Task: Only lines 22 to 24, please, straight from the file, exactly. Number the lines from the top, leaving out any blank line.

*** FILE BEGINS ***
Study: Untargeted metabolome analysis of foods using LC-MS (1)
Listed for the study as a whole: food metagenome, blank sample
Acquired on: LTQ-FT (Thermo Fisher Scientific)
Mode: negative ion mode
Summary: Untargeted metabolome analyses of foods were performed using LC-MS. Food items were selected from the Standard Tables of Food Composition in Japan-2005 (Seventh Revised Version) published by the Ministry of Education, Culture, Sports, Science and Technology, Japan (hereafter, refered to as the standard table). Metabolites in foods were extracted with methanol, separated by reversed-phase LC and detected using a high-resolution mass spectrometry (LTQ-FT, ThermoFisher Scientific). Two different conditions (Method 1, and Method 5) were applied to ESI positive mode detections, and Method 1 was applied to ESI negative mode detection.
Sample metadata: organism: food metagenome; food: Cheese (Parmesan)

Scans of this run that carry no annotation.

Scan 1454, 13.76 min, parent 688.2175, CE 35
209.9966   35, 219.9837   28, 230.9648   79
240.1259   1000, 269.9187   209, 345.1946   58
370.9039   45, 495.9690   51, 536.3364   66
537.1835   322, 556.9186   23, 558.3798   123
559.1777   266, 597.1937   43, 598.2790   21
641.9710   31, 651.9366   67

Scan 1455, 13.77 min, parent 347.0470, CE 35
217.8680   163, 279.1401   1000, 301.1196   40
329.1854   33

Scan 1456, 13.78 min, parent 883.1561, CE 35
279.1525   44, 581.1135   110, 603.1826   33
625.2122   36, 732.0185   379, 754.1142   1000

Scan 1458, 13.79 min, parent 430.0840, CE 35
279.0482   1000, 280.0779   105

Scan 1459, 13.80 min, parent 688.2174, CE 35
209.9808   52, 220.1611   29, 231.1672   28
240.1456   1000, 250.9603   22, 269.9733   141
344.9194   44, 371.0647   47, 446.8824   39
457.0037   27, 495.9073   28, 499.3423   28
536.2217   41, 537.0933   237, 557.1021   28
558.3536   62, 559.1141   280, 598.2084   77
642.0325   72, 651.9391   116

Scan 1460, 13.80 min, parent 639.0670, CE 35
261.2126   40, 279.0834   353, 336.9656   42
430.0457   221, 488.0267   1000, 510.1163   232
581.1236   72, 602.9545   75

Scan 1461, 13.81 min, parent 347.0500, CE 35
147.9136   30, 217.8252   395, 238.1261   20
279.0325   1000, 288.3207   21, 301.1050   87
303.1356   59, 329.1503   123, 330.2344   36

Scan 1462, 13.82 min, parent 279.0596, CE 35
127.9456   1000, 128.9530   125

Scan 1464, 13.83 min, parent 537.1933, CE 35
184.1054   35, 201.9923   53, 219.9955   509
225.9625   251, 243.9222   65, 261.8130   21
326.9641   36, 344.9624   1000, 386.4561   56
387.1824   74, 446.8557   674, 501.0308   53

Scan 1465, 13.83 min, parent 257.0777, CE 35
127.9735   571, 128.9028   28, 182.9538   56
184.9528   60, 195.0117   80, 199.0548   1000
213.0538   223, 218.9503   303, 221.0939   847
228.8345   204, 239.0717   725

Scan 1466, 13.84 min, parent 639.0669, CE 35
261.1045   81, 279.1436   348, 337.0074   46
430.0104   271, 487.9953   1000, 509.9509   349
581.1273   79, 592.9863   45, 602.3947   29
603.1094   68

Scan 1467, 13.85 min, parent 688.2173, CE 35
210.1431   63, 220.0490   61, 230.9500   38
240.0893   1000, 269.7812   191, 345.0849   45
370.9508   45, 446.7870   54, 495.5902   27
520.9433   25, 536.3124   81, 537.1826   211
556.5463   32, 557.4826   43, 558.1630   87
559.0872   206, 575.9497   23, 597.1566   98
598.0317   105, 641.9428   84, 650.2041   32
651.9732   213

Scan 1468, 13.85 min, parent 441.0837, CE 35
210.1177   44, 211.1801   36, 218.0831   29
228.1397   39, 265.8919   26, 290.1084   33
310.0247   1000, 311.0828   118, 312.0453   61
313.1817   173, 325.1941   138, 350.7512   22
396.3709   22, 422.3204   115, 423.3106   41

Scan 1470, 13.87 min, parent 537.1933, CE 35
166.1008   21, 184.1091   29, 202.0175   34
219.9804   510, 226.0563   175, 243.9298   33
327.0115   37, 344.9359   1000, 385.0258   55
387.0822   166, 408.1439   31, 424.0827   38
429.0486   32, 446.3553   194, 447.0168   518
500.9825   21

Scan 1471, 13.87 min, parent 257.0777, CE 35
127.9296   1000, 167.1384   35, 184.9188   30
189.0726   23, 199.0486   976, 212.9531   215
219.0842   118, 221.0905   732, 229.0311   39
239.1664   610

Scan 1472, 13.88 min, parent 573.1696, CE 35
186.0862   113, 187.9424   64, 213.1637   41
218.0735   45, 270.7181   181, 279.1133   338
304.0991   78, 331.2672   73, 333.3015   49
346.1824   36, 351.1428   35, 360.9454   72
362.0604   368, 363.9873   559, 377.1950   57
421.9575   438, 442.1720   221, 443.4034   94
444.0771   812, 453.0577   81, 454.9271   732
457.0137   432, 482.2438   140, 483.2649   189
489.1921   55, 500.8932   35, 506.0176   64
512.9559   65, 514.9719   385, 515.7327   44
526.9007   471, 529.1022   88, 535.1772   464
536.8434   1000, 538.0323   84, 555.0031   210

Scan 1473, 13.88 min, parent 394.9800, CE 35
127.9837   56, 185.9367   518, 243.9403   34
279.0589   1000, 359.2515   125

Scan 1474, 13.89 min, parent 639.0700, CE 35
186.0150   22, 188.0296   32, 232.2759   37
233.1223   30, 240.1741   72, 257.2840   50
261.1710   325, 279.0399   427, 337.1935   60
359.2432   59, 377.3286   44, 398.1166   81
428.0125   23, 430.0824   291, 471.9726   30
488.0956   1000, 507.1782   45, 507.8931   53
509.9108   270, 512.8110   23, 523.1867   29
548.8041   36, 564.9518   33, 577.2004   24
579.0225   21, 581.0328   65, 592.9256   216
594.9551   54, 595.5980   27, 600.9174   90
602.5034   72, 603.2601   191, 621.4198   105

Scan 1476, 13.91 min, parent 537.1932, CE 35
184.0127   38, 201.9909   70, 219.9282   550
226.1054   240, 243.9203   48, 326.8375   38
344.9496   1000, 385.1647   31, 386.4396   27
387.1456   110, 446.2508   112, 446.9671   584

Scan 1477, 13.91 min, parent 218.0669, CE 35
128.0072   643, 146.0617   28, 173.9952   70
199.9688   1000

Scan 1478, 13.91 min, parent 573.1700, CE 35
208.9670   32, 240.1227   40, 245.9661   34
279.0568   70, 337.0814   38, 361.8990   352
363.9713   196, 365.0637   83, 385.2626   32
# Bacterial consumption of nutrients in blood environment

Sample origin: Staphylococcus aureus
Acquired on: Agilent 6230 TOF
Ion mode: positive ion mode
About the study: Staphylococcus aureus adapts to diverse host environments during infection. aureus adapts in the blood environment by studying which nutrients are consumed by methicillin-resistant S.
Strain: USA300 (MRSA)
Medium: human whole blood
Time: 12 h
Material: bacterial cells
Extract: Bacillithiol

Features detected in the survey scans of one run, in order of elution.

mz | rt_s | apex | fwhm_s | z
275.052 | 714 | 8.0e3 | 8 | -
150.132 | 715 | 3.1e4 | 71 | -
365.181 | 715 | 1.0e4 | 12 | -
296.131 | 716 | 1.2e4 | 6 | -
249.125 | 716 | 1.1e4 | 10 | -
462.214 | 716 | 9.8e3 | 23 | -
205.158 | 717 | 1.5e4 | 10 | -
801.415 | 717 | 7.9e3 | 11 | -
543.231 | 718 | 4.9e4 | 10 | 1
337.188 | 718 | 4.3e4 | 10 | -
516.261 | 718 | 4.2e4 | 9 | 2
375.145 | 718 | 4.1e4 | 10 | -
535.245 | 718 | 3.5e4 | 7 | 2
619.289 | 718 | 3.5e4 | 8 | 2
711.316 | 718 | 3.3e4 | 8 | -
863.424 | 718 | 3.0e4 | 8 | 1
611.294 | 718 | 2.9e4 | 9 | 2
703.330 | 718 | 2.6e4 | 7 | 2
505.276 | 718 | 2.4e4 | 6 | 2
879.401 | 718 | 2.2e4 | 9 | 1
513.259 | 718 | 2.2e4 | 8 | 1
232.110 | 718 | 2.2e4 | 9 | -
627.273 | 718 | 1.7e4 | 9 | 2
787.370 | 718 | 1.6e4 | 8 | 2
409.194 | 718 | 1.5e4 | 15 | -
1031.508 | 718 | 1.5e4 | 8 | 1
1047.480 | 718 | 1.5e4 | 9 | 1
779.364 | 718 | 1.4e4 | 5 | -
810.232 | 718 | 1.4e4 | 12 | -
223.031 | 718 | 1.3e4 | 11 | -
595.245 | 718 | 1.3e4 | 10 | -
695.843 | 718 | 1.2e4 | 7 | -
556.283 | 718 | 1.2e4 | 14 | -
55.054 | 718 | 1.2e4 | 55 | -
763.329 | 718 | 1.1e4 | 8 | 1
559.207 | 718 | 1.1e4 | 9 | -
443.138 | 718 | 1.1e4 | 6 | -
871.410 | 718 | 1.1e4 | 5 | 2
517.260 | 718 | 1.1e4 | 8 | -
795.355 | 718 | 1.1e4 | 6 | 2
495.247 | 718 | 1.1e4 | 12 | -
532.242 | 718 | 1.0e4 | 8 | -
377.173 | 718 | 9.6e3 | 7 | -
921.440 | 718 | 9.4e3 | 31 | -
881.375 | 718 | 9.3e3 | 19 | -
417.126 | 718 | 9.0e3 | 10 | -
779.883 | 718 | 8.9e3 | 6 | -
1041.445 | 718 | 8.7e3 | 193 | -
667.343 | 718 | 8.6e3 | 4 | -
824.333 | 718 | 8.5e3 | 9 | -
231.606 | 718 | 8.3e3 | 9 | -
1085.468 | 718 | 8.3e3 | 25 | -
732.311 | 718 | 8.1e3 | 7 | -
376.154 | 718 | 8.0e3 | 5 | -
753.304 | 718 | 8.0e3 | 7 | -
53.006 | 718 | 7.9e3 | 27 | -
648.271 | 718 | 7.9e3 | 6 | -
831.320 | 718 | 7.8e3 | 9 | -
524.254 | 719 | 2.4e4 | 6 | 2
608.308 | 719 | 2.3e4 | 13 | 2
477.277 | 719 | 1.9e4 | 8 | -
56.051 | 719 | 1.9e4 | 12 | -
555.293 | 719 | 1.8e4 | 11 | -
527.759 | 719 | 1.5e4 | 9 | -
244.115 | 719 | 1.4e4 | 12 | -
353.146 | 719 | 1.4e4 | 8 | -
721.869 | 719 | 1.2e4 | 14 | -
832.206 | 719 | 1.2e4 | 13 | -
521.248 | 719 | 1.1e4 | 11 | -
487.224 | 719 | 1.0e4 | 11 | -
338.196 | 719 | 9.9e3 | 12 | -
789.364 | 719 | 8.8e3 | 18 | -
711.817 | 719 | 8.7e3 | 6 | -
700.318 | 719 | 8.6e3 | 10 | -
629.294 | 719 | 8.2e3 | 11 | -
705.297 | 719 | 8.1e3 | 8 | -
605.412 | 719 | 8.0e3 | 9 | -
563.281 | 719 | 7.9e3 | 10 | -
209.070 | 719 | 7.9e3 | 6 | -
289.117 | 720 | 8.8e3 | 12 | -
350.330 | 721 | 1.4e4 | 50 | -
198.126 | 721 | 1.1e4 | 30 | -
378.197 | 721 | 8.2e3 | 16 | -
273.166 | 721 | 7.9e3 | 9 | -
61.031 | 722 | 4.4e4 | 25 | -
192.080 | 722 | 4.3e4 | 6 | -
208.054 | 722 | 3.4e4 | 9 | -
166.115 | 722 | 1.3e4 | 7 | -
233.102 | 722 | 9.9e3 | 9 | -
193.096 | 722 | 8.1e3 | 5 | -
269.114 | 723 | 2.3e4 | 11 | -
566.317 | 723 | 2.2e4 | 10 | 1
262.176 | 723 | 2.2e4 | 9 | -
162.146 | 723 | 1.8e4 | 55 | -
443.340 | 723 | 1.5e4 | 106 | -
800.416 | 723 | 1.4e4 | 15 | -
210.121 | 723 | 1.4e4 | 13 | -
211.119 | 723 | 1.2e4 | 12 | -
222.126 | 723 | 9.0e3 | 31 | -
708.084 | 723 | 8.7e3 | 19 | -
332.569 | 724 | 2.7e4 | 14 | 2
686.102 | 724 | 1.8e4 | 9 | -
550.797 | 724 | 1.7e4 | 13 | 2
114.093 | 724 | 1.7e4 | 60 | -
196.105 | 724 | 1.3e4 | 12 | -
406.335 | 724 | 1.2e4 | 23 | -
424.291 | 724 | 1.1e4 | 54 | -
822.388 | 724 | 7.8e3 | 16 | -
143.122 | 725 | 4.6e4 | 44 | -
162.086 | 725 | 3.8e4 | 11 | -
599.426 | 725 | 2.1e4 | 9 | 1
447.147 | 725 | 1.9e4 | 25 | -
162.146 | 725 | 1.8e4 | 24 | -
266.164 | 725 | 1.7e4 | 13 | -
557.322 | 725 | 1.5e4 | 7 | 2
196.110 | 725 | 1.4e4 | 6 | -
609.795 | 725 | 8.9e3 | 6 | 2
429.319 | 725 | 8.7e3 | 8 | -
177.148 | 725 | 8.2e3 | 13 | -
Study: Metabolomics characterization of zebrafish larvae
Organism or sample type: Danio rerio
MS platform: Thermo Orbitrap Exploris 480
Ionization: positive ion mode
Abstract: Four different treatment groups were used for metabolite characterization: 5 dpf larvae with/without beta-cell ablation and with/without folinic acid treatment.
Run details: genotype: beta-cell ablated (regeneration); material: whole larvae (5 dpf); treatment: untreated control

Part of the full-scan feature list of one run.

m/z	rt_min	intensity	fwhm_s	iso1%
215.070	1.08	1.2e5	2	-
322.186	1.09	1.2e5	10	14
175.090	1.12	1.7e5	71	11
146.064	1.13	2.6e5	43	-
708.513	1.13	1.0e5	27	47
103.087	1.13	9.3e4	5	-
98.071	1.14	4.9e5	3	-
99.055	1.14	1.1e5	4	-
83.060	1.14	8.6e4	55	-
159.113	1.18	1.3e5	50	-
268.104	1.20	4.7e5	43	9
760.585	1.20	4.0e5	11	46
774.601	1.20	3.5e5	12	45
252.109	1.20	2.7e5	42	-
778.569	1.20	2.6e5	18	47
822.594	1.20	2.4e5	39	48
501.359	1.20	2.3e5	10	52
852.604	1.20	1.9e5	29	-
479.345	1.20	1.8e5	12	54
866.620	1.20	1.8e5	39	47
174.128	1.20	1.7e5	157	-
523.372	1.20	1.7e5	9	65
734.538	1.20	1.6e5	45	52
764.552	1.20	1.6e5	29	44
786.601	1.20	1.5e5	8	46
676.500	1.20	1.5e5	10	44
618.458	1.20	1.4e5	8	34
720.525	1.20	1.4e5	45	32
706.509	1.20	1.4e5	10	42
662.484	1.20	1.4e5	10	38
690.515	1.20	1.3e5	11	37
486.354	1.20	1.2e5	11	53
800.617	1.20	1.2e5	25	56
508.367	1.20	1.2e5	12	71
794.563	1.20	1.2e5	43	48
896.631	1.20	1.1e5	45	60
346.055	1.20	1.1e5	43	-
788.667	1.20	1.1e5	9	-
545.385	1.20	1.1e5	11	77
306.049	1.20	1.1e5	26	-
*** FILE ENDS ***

279.0482   1000, 280.0779   105

Scan 1459, 13.80 min, parent 688.2174, CE 35
209.9808   52, 220.1611   29, 231.1672   28